Effect of long-term, high-dose estrogen treatment on prolactin levels: A retrospective analysis

T. Sathyapalan, S. Gonzlez, S. L. Atkin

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3 Citations (Scopus)


BackgroundExogenous estrogen administration causes prolactinoma formation in rats and there are anecdotal reports of estrogen treatment and prolactinoma formation in human transsexuals with male-to-female gender reassignment. It remains unclear whether chronic exposure to high-dose estrogen in women is linked with hyperprolactinemia. AimThe aim of this study was to determine whether high-dose, long-term subcutaneous estrogen treatment affected prolactin and gonadotropin levels. DesignThis was a retrospective, observational and descriptive analysis of 101 women treated for up to 15 years following a combined hysterectomy and oophorectomy. MethodA total of 101 women who were receiving estradiol implants 50100 mg 46 monthly, on demand for 515 years following abdominal hysterectomy and bilateral salphingo-oophorectomy were studied. The main outcome measures were levels of serum prolactin, follicle stimulating hormone FSH and luteinizing hormone LH. ResultsThe 101 patients received an average cumulative estrogen dose of mean ± SEM 1239 ± 12 mg per person, 18.96 ± 1.2 mgkg body weight, over a period of 515 years. The trough estradiol levels after withholding implants for 6 months were high 1047.9 ± 52 pmoll. Their average prolactin level of 88.88 ± 9.2 mUl was normal and their FSH 1.96 ± 0.42 IUl and LH 2.97 ± 0.88 IUl levels were relatively suppressed. ConclusionThese data are reassuring that, even in women exposed to very high doses of estrogen for a prolonged period of time, hyperprolactinemia is unlikely to occur.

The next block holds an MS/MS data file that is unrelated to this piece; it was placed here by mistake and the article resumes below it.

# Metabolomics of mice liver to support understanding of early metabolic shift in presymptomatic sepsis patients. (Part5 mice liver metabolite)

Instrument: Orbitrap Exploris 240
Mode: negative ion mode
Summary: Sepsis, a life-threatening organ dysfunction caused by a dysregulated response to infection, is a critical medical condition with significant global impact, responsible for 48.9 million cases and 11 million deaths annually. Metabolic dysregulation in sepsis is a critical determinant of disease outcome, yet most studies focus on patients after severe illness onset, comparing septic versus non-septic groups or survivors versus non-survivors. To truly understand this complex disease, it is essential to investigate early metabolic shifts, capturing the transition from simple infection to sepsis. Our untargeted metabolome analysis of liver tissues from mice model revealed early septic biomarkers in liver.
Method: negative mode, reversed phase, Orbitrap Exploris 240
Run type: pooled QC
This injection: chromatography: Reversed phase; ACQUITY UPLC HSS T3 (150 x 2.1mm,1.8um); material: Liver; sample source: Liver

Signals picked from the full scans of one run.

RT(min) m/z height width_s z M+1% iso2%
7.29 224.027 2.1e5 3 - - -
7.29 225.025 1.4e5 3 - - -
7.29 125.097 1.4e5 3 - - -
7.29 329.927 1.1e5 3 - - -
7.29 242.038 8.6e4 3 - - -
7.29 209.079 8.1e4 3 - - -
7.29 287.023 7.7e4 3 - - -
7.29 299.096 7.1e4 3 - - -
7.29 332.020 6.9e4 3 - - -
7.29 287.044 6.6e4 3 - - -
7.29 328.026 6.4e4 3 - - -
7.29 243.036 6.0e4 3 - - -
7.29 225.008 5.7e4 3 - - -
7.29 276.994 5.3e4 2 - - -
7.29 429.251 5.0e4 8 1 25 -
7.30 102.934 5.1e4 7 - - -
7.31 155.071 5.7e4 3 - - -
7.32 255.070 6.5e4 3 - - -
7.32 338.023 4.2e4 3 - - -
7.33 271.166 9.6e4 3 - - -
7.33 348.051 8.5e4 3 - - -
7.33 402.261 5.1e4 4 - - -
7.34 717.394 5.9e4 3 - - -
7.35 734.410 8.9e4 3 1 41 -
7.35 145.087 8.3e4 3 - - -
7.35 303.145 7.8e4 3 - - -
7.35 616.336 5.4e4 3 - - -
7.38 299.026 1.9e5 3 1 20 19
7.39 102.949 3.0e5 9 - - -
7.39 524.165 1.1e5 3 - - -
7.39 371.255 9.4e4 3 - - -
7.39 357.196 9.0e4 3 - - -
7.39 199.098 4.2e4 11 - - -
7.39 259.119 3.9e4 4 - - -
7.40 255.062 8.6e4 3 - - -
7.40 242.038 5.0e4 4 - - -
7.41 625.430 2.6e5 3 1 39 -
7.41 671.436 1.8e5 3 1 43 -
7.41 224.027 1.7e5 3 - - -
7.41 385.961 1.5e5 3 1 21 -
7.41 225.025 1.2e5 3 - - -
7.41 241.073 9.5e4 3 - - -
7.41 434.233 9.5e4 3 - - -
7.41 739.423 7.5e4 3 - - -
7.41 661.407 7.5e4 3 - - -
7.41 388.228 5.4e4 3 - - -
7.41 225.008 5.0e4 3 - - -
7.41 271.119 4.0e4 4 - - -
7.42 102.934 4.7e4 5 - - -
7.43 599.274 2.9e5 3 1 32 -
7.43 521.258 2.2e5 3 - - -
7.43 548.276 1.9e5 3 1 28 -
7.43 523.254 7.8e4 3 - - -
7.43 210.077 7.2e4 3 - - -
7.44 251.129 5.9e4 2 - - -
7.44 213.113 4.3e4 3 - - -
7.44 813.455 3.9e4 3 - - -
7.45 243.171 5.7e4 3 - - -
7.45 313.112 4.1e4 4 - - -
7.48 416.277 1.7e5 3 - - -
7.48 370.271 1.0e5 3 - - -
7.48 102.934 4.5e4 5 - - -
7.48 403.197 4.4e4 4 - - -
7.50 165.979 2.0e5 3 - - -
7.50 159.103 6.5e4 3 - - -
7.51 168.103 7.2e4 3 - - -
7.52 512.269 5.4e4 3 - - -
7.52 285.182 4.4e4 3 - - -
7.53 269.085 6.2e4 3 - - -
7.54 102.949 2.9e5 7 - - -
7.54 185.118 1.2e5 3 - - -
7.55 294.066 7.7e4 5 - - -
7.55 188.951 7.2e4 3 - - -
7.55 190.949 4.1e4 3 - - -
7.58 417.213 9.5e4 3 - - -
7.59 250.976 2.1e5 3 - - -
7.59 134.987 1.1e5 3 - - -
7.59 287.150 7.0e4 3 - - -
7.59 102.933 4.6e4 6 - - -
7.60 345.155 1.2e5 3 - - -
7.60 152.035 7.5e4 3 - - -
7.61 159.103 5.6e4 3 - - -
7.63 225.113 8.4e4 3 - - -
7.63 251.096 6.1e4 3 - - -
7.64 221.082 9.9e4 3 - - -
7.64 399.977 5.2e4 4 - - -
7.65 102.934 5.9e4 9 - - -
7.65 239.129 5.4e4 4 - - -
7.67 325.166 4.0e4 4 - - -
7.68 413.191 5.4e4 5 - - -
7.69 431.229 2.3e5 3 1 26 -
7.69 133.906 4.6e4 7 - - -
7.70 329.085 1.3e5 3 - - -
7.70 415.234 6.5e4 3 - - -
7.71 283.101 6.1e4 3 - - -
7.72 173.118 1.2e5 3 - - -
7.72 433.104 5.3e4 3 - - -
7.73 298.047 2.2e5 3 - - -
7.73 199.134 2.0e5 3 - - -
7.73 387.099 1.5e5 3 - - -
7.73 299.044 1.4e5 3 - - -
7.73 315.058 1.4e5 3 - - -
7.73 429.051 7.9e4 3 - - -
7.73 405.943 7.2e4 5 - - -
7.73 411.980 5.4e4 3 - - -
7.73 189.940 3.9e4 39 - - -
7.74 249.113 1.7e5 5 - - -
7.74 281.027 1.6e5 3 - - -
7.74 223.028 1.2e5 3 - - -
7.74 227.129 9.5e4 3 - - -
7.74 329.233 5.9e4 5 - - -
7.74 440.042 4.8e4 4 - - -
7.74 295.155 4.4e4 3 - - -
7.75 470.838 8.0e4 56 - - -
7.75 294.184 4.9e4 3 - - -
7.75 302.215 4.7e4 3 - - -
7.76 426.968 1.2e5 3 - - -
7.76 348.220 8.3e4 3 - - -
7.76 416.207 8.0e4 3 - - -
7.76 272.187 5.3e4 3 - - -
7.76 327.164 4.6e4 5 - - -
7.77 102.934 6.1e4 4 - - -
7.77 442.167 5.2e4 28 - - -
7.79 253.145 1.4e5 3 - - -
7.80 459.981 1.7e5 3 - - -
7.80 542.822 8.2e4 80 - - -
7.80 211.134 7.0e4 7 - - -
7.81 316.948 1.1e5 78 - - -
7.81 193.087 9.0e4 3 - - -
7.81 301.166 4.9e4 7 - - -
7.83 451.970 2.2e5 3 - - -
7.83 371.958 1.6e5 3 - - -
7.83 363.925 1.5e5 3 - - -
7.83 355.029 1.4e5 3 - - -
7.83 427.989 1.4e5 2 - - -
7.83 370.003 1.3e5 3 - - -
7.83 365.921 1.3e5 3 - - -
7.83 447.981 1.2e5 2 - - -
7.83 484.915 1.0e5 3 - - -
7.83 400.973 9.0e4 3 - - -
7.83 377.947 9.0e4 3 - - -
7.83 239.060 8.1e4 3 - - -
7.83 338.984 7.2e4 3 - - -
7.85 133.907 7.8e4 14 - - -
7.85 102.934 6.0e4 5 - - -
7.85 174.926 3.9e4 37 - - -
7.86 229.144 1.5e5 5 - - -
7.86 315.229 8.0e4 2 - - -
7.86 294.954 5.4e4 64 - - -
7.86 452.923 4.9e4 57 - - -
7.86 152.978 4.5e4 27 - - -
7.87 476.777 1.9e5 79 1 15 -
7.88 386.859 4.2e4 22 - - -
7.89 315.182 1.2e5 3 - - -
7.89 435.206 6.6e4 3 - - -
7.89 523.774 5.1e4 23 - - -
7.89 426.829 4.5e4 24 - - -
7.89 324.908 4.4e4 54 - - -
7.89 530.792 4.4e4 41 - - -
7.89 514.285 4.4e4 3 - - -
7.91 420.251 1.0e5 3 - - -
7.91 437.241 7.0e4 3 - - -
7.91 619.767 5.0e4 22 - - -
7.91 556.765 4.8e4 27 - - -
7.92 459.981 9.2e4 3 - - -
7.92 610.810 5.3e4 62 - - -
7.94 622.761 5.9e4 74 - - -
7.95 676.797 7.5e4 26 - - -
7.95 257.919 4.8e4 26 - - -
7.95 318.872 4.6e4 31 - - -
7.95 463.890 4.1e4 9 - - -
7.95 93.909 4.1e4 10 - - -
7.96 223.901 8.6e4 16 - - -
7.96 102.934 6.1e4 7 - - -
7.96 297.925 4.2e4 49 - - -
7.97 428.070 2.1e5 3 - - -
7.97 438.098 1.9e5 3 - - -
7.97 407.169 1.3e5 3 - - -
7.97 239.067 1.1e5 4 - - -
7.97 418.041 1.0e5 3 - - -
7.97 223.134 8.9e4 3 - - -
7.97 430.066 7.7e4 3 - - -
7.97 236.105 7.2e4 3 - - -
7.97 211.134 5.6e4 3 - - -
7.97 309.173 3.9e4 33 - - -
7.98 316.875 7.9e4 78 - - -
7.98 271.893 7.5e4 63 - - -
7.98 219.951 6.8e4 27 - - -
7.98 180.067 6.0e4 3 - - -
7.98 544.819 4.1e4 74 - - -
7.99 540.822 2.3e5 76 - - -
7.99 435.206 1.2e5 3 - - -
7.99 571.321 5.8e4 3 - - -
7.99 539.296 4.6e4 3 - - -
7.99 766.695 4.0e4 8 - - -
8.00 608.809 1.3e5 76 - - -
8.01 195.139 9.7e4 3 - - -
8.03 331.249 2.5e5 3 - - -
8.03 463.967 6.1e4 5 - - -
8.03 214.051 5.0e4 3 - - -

Original languageEnglish
Pages (from-to)427-430
Number of pages4
Issue number5
Publication statusPublished - 9 Nov 2009



  • Bone mineral density
  • Estrogen implant
  • Gonadotropin
  • High-dose estrogen
  • Prolactin
  • Prolactinoma

ASJC Scopus subject areas

  • Obstetrics and Gynaecology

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